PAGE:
Division II. South Eastern Surrey, Kent, Sussex, Hampshire, Berkshire
Division III. South Midland Middlesex, Hertfordshire, Buckinghamshire, Oxfordshire, Northamptonshire, Huntingdonshire, Bedfordshire, Cambridgeshire
Division IV. Eastern Essex, Suffolk, Norfolk
Division V. South Western Wiltshire, Dorsetshire, Devonshire, Cornwall, Somerset
Division VI. West Midland Gloucestershire, Herefordshire, Shropshire, Staffordshire, Worcestershire, Warwickshire
Division VII. North Midland Leicestershire, Rutland, Lincolnshire, Nottinghamshire, Derbyshire
Division VIII. North Western Cheshire, Lancashire
Division IX. York All ridings
Division X. Northern Durham, Northumberland, Cumberland, Westmorland
Division XI. Welsh All counties, including Monmouthshire

Essex is in Division IV and information about West Ham can be found in the Population tables I, Vol. I. England and Wales. Divisions I-VII, 1851 on pages 12 and 13 which relate to this Division. In this volume information relating to each Division is contained within its own page sequence, so Population tables I, Vol. I. England and Wales. Divisions I-VII, 1851 contains ten page 12s. This information, provided at a parish level, is more detailed than that published in the previous censuses.

By 1851 the name West Ham was given to other administrative districts. It was a registration district (number 194) which is made up of four sub-districts (Stratford, West Ham, Leyton and Walthamstow). The parish of West Ham was split between two sub-districts (Stratford and West Ham), but the split was along the lines of the separate wards in parish; thus Stratford ward was in the Stratford sub-district and the Plaistow and Church Street wards were in the West Ham sub-district. In this case it is important to note that the Stratford sub-district comprised only one part-parish (in this case West Ham), and that the West Ham sub-district is comprised of two whole parishes (East Ham and Little Ilford) and one part parish (in this case West Ham). Many other parishes were split in this fashion and it is necessary to keep a check on this when constructing a parish population history.

The note on page 13 explains: "194; 1-2. West Ham Parish was returned in the aggregate prior to 1841; in order to admit of a comparison of the Subdistricts an estimated division of the population has been made. 1841 — The Return includes 219 persons in a workhouse since disused. 1851 — The Population of Stratford has greatly increased in consequence of a large number of workmen and others employed in connexion with the Eastern Counties Railway having dwellings here in the newly-built part called Hudson's Town." A further note "194; 2;1. Church-street Ward includes the Villages of Upton and Forest Gate. Plaistow Ward includes Canning New Town and Plaistow Grove, each containing about 150 houses, which have been chiefly built since 1848."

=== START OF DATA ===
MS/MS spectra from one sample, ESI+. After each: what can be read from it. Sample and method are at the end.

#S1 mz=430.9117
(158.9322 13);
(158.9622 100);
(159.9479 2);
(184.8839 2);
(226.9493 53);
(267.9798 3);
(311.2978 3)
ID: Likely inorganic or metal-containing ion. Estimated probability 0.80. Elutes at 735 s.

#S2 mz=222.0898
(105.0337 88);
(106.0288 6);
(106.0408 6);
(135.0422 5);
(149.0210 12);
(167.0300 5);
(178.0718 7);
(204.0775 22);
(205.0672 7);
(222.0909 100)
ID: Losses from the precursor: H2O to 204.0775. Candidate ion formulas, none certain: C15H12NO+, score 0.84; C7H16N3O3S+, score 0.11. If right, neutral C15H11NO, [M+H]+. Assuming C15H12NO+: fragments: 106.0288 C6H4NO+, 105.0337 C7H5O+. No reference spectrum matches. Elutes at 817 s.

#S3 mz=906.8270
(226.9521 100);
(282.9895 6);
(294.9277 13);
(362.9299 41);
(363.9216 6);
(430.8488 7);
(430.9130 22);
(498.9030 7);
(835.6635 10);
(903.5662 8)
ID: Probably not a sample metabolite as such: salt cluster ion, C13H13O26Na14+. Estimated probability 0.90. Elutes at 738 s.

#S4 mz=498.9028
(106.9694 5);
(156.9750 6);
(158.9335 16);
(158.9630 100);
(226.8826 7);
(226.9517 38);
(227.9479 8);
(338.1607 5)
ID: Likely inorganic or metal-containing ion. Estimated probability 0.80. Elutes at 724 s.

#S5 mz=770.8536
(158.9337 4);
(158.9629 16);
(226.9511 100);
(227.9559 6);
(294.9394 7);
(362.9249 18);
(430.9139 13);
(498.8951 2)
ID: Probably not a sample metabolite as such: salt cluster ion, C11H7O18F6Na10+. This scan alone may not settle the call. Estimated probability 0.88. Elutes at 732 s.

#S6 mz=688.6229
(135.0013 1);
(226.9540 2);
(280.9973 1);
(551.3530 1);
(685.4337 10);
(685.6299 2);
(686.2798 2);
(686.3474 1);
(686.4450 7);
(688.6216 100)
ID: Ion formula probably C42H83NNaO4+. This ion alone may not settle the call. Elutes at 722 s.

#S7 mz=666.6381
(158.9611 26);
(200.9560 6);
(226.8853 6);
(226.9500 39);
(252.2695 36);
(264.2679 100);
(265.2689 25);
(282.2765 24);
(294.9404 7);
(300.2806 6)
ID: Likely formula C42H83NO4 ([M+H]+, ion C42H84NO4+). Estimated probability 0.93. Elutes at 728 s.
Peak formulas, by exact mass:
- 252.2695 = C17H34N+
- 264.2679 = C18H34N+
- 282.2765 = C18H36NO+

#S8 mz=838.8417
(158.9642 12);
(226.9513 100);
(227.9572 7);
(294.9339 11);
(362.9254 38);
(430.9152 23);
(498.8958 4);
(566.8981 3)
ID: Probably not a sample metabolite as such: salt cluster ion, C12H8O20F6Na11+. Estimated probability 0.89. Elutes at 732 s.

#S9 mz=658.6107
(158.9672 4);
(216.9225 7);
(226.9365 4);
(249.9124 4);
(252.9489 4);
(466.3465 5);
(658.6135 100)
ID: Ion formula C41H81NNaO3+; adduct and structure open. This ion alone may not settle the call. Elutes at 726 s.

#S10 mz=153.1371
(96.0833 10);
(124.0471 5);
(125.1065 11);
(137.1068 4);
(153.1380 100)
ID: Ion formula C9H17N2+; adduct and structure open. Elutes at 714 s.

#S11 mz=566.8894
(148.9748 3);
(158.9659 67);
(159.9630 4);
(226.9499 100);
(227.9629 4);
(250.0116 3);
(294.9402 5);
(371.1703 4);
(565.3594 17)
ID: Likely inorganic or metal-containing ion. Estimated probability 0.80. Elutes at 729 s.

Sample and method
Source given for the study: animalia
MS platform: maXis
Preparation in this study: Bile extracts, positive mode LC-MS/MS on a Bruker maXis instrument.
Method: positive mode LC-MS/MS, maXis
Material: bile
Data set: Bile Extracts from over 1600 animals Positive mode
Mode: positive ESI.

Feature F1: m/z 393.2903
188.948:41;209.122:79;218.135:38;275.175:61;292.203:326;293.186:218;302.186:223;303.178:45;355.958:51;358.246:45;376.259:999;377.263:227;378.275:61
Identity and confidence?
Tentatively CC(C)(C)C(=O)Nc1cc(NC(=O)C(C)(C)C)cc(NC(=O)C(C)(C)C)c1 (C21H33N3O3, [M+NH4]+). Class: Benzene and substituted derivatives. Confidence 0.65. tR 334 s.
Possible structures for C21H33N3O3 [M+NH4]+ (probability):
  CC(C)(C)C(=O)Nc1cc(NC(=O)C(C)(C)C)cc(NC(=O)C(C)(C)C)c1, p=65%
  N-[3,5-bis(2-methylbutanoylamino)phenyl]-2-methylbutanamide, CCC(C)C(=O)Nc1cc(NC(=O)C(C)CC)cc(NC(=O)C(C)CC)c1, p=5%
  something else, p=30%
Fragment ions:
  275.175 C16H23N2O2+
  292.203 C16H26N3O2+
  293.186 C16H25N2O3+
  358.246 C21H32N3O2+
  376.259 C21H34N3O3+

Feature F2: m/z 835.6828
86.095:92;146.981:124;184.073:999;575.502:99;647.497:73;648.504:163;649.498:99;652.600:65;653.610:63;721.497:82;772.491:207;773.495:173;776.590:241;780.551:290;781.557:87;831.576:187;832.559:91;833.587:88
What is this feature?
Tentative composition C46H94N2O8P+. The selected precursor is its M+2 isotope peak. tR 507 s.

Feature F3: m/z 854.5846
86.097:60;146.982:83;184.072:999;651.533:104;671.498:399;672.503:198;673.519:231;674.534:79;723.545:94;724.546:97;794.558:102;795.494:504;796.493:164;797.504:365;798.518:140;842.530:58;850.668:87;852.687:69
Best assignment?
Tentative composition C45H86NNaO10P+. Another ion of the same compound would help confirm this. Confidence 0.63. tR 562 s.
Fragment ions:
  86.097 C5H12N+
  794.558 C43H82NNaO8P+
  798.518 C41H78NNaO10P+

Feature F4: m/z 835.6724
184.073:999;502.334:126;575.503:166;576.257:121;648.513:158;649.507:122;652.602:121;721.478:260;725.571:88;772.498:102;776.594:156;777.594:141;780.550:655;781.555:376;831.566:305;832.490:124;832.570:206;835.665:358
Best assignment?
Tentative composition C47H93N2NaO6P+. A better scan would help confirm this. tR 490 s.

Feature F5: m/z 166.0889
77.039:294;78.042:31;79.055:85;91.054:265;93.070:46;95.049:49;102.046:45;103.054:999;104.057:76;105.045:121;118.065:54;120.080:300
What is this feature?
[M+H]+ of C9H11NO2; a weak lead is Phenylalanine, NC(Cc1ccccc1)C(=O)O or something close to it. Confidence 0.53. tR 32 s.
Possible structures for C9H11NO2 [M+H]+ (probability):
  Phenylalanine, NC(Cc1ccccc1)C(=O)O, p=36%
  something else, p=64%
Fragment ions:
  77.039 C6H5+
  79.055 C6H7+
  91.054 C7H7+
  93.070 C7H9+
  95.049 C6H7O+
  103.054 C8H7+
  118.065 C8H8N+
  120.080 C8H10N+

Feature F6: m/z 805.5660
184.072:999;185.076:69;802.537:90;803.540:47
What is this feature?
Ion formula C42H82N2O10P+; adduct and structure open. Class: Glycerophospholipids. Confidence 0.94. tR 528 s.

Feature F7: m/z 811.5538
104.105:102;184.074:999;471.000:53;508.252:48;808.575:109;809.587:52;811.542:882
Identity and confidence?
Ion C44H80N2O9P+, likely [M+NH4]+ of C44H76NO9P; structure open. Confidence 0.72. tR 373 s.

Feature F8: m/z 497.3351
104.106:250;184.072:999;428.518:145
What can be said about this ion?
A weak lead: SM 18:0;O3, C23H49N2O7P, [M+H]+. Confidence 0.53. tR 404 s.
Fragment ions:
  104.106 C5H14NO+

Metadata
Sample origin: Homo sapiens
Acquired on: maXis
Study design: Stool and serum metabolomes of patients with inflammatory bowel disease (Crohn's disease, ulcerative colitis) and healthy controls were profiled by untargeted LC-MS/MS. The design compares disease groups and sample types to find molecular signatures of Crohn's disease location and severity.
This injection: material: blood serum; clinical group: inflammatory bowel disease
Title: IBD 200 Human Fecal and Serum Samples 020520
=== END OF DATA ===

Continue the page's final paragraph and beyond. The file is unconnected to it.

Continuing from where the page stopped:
Since this discussion is solely related to the parish of West Ham, only the relevant information is shown here. For additional information see the relevant page in the Population tables I, Vol. I. England and Wales. Divisions I-VII, 1851.

No. of District No. of Subdistrict Subdistrict No. of Parish Parish, Township, or Place Type Area in Statute acres
194 1 STRATFORD 1 West Ham, part of Parish
STRATFORD
Ward 5390w
2 WEST HAM 1 West Ham, part of Parish
Plaistow and Church-street Wards
Ward
2 East Ham Parish 2495w
3 Little Ilford Parish 763

In order to extract information about the parish of West Ham from this table it would be necessary to add together the two separate parts of the parish. However, the actual figures for the whole of the parish are given at the bottom of the relevant pages, making this task slightly less problematic.

The first striking point about this table is that the acreage of West Ham has increased from 5,160 (given in 1831 and 1841) to 5,390. (Note that the lower case w here means that this figure includes some water.) In this case the difference has not been caused by the alteration of boundaries, but by more accurate surveying. It is always worthwhile using the acreage of a place to check whether the boundaries of a place have changed between censuses.

The 1851 population returns for parishes are spread over two pages. The first page gives the number of houses (in three categories: inhabited, uninhabited and building) for both 1841 and 1851. Again these figures are useful to check against the numbers given in the previous census, in case there are any discrepancies. As a rule of thumb, it is better to use the figures given in the more recent of two censuses for comparative purposes because the newer figures may have been corrected in some way. However, if there are discrepancies, it is worth checking why they may have occured. In the case of West Ham the figures given in the 1851 report for 1841 are identical to those published in the 1841 report. In addition to the current parish population figures the latter also gives figures for each of the earlier censuses. Because the earlier censuses did not give a complete breakdown of the population by ward, the Census Office has estimated the figures for each of the wards.